We may need them to drive or to see the chalkboard, but glasses can cause a real problem – that being glare- in our photos. You can do a couple of things. One you can simply have your subjects take off the glasses for a few moments to capture your photograph, or if they prefer not to remove them, then have them tilt their glasses slightly forward until you can no longer see any glare.
6) Giants & Minions
Families come in all shapes and sizes, it’s true. But to get a great looking photo you’ll want to keep everyone’s height at relatively the same level, within a couple of feet. So this may mean you have some orchestration tasks. Look for places with stairs, and stagger the shorter ones towards the back and the taller in the front. Alternatively, have the taller ones kneel down or sit on a chair, bench or prop that can hold their weight. And if you have enough trust, have an older sibling hoist the younger one atop her shoulders. If there’s a climbing tree nearby, this too offers some height assistance while adding some fun, just beware of potential “hot spots” and heavy shadowing.
7) Color Play
Notice the colors that your kids are wearing. What are the dominant and accent colors? Now take a look at your surroundings. When searching for a location, good lighting is important, but so is color. Be on the lookout for an area that would enhance the dominant color in your child’s outfit. Another option is to play on the accent colors. Perhaps it’s small yellow flower on their shirt and you happen to be by a yellow wall, this will really make the accent colors pop more in your photo and create a balanced and interesting photo.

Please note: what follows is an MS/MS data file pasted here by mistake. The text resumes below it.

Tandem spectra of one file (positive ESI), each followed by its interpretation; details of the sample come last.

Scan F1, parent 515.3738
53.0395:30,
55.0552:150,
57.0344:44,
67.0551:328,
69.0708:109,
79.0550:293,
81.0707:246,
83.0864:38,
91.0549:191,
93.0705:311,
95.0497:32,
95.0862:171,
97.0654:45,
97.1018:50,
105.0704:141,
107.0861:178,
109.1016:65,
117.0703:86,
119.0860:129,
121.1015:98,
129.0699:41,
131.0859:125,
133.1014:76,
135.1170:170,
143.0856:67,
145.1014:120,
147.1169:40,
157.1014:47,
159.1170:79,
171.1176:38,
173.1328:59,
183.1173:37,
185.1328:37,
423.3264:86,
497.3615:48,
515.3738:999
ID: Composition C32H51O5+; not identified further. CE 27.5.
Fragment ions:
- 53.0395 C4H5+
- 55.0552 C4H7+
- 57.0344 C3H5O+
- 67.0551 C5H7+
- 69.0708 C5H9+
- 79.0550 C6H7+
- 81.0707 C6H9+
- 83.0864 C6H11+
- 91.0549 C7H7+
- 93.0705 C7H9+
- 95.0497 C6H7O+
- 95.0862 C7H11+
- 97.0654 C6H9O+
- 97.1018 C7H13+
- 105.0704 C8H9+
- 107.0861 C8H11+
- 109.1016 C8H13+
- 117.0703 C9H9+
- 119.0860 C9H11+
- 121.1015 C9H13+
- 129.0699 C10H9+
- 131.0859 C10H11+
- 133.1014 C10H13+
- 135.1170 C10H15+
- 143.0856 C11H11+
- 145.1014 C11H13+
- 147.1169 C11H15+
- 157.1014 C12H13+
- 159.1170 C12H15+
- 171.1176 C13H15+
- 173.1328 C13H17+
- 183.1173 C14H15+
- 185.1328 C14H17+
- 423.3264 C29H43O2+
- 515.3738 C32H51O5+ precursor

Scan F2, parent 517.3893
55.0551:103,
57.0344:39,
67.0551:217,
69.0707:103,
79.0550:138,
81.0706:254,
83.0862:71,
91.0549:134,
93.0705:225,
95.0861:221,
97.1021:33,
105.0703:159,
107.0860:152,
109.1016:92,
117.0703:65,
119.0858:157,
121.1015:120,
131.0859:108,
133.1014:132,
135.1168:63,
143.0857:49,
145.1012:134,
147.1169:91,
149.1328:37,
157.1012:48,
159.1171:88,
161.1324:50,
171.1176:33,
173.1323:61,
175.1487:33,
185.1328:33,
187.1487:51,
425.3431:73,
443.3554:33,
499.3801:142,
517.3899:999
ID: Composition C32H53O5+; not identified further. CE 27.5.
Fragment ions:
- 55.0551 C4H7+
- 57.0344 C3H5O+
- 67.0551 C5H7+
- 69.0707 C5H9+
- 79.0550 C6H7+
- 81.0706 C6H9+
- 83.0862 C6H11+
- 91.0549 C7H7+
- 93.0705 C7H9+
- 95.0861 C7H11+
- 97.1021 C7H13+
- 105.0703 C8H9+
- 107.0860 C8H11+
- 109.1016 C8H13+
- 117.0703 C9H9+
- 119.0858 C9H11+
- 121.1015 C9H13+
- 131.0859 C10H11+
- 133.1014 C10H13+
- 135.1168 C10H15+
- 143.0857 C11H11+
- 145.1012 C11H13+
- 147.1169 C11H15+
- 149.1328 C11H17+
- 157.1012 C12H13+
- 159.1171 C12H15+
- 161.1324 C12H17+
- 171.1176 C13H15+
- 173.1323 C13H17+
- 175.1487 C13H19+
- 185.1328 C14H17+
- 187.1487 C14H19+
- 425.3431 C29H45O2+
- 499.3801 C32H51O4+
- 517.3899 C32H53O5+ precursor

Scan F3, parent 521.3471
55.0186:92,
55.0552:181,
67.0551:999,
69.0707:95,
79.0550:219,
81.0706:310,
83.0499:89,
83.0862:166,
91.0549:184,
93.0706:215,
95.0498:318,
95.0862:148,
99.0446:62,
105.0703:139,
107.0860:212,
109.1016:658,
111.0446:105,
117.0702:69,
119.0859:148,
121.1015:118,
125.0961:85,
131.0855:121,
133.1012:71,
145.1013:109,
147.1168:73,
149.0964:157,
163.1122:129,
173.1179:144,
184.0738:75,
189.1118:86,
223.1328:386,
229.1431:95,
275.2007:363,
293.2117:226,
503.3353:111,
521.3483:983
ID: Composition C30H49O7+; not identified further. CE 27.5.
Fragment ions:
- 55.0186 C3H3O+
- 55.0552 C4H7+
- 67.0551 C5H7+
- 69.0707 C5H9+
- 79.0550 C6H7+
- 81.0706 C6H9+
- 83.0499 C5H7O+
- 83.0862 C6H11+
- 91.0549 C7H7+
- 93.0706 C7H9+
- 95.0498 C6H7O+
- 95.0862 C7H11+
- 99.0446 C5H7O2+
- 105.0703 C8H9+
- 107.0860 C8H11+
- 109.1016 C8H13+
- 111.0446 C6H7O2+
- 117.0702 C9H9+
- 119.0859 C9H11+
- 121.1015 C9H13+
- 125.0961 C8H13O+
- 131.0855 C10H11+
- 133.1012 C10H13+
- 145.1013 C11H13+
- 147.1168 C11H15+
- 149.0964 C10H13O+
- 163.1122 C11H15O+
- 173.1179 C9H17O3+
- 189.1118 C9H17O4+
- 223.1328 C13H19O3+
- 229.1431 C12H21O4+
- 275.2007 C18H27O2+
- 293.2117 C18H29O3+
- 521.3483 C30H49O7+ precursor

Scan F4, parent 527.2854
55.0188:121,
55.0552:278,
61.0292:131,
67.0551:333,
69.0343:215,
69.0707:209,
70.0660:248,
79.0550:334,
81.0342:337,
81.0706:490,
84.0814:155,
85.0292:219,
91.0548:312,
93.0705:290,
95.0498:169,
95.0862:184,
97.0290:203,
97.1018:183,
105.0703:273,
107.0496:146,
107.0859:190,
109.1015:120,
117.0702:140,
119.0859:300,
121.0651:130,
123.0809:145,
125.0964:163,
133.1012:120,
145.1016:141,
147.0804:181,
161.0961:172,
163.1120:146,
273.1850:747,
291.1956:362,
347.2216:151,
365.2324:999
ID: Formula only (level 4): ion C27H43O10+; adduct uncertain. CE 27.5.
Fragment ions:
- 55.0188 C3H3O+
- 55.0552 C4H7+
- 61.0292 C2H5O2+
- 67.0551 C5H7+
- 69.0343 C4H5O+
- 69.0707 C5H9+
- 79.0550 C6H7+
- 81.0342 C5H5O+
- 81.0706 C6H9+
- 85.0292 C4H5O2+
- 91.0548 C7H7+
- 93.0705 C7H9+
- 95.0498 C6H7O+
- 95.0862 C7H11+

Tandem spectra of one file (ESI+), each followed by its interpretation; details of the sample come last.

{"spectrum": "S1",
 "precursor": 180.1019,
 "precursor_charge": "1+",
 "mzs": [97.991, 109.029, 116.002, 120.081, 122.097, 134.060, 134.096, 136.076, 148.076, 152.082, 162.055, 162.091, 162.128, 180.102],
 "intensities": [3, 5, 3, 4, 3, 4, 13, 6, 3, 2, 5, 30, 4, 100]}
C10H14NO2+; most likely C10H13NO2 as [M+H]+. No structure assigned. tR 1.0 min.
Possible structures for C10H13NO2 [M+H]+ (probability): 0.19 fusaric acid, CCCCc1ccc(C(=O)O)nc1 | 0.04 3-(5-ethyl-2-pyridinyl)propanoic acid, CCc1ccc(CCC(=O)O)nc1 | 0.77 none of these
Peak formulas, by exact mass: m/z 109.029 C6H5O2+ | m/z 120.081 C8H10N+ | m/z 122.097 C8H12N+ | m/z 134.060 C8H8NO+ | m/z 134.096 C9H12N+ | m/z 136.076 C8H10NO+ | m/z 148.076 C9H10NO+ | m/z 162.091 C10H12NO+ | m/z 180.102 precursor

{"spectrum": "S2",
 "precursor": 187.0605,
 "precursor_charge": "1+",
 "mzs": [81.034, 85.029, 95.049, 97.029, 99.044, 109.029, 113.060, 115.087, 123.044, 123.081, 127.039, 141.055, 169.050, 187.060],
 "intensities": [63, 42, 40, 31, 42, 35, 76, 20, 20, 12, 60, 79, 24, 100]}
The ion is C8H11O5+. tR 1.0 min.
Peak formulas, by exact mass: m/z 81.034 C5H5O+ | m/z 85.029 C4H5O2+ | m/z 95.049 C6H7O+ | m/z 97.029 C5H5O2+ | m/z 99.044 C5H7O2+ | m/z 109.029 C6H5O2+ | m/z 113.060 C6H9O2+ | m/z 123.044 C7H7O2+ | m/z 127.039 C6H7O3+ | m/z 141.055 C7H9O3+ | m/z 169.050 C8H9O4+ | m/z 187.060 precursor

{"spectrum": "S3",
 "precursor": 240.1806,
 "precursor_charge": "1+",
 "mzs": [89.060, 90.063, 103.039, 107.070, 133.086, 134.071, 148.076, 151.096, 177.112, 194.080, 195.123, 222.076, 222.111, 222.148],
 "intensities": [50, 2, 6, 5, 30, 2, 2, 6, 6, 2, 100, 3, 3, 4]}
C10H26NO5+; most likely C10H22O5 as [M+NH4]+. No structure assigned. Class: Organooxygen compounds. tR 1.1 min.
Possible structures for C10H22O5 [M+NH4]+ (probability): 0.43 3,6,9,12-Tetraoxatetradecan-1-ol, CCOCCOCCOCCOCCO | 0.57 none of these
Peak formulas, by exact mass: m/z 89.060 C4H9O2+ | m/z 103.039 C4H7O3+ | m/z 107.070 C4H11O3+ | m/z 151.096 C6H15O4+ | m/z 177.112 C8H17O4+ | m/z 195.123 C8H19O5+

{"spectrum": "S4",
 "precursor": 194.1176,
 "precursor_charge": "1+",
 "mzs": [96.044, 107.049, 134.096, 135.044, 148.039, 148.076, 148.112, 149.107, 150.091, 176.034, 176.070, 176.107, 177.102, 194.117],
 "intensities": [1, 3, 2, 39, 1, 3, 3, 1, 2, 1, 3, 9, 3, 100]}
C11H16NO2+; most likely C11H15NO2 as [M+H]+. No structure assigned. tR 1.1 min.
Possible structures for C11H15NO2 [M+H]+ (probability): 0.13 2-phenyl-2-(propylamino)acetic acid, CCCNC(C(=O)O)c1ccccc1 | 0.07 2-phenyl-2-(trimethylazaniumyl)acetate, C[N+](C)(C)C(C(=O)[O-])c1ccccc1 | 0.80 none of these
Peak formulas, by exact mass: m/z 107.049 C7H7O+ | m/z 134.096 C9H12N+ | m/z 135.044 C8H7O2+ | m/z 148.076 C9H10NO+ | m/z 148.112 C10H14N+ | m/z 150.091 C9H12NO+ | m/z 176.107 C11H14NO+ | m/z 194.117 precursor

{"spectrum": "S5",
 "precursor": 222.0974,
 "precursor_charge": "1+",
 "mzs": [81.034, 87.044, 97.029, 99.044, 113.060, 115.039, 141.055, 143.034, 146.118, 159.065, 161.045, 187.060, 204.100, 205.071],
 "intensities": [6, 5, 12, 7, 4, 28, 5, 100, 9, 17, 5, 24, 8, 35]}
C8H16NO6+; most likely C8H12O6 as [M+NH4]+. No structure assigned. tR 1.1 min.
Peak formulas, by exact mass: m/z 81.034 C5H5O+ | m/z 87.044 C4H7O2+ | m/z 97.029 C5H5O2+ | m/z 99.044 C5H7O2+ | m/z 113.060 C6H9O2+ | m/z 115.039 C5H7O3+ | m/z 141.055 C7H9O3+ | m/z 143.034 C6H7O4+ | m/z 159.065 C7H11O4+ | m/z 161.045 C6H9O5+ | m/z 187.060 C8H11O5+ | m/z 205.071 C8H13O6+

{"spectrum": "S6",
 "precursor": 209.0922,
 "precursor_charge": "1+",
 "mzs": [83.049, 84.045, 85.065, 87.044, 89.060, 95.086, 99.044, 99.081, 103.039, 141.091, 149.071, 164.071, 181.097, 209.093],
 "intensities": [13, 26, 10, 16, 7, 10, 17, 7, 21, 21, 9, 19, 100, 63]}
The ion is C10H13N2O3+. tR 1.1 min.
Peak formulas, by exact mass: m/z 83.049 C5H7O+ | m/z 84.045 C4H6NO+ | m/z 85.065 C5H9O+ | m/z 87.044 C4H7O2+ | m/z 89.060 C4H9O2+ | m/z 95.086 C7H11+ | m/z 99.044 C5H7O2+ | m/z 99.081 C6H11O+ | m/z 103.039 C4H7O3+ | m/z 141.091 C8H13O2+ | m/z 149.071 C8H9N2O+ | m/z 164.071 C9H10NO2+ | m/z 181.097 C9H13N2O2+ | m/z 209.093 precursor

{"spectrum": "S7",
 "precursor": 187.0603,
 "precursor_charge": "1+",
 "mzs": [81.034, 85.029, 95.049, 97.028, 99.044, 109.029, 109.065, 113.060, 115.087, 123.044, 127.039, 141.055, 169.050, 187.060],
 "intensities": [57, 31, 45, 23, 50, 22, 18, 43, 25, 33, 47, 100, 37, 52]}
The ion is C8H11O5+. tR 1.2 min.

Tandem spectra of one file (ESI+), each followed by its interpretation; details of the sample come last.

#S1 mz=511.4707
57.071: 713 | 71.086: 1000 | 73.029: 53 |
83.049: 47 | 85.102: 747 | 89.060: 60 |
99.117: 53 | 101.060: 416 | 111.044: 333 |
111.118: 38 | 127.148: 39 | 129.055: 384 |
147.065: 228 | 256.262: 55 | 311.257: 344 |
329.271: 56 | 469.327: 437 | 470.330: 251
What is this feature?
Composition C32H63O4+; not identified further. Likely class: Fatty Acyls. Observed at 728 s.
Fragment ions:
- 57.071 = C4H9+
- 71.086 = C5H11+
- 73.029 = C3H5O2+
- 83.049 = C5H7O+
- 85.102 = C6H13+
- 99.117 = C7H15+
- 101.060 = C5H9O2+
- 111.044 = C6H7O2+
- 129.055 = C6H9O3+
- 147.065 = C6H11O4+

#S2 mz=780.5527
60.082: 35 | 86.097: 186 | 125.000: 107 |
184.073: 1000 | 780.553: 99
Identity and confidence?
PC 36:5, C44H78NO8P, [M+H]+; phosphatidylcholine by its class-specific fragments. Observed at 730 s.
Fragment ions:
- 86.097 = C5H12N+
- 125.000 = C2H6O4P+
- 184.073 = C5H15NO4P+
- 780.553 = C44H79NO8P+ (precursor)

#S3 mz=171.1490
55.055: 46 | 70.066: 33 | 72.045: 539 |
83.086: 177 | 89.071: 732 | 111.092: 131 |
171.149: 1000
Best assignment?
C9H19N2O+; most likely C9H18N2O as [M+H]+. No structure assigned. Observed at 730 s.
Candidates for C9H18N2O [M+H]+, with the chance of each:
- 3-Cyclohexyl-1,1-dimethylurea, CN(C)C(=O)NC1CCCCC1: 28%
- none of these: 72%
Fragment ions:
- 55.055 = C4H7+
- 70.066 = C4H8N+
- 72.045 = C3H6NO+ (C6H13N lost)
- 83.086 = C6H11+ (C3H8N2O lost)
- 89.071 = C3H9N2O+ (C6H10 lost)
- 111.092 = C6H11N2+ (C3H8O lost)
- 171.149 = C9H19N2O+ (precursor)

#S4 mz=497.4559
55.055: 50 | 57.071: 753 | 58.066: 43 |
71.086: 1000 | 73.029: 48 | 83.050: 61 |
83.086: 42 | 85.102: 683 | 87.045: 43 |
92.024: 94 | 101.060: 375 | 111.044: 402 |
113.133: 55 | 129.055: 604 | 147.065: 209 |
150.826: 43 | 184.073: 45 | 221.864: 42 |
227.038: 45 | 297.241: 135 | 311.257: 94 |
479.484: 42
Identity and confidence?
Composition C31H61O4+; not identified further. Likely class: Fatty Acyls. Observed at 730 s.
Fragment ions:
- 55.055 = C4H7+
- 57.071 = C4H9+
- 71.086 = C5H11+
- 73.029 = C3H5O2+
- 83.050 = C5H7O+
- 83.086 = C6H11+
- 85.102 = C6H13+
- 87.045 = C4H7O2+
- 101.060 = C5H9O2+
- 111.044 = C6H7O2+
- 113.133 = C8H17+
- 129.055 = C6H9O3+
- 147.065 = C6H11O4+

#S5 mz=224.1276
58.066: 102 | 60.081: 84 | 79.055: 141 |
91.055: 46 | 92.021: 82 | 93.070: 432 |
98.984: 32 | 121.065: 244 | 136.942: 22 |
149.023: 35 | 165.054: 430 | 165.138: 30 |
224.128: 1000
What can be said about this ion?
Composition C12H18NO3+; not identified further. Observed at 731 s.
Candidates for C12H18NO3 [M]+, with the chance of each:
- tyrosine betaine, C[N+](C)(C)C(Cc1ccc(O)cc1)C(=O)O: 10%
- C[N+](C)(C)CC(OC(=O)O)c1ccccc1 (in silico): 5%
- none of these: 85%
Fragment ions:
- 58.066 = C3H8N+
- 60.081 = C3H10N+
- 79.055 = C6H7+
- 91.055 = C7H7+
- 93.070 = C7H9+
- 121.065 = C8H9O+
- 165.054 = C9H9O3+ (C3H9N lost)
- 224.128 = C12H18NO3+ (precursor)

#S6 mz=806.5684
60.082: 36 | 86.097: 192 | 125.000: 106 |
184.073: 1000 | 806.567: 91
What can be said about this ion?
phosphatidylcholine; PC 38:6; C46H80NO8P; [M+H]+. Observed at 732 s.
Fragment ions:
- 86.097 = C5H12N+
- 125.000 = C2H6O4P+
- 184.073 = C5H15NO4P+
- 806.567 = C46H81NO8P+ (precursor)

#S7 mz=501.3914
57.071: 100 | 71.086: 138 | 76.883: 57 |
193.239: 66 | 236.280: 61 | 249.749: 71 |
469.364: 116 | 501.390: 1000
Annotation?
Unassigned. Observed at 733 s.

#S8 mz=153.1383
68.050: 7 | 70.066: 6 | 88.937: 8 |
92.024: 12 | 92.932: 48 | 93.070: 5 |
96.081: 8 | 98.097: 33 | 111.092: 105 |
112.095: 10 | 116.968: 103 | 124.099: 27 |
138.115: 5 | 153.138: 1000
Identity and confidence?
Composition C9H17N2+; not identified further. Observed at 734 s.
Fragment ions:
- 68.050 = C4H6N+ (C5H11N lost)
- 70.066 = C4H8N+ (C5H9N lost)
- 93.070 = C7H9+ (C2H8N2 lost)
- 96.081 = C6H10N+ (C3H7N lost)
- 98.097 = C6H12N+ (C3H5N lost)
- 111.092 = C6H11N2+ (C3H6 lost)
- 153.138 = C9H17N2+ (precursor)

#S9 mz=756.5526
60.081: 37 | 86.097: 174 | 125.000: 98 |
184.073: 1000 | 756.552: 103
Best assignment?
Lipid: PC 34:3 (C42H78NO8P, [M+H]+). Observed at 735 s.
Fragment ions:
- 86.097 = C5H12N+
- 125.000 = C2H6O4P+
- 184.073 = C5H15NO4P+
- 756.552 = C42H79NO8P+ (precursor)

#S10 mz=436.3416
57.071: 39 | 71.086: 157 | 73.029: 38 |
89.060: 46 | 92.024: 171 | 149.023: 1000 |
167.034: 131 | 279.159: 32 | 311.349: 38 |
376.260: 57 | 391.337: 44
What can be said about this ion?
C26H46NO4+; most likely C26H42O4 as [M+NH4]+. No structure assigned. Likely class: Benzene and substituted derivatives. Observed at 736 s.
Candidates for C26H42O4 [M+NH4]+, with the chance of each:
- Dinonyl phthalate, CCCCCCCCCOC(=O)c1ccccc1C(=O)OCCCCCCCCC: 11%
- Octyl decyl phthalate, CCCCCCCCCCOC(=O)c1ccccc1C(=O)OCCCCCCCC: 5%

Keeping the background simple keeps the focus on what’s important – her!  
8) Busy Backgrounds
Of course you want your photo to focus on your kid, right?! So lets take out any distracting or busy backgrounds. Simply put, keep the background simple, avoid multiple colors and shapes that may distract from your subject. If a busy background can’t be avoided, try switching out your lens and shooting from far off so that your depth of field is altered and all background noise become blobs of color, adding value to your photograph rather than becoming a distraction.
9) Twinsies 
Remember the days when mom and dad used to make you wear matching colors for your family portrait? Remember how much you hated it? Well, don’t do the same to your kids. Have some mercy. Instead try this: Have them pick out an outfit of their choosing, with the only rule is that the outfit be solid colors. No stripes, polka dots, designs, logos, etc. Instead, go for texture clothing- corduroys, lace, satins, you get the picture. This way your photograph won’t be too loud and it will make it easier to find a suitable background. 
10) Accessories 
Jazz up a photo with some accessories. A purse, a hat, scarfs, headbands, bandanas, gloves. These are all great ways to jazz up your portrait, plus  they can be used to help create more playful shots too. 
Have any tips on how you take amazing photos of your kids? We’d love to hear from you!
 All photographs are copyrighted and may not be used or reproduced without the consent of the photographer.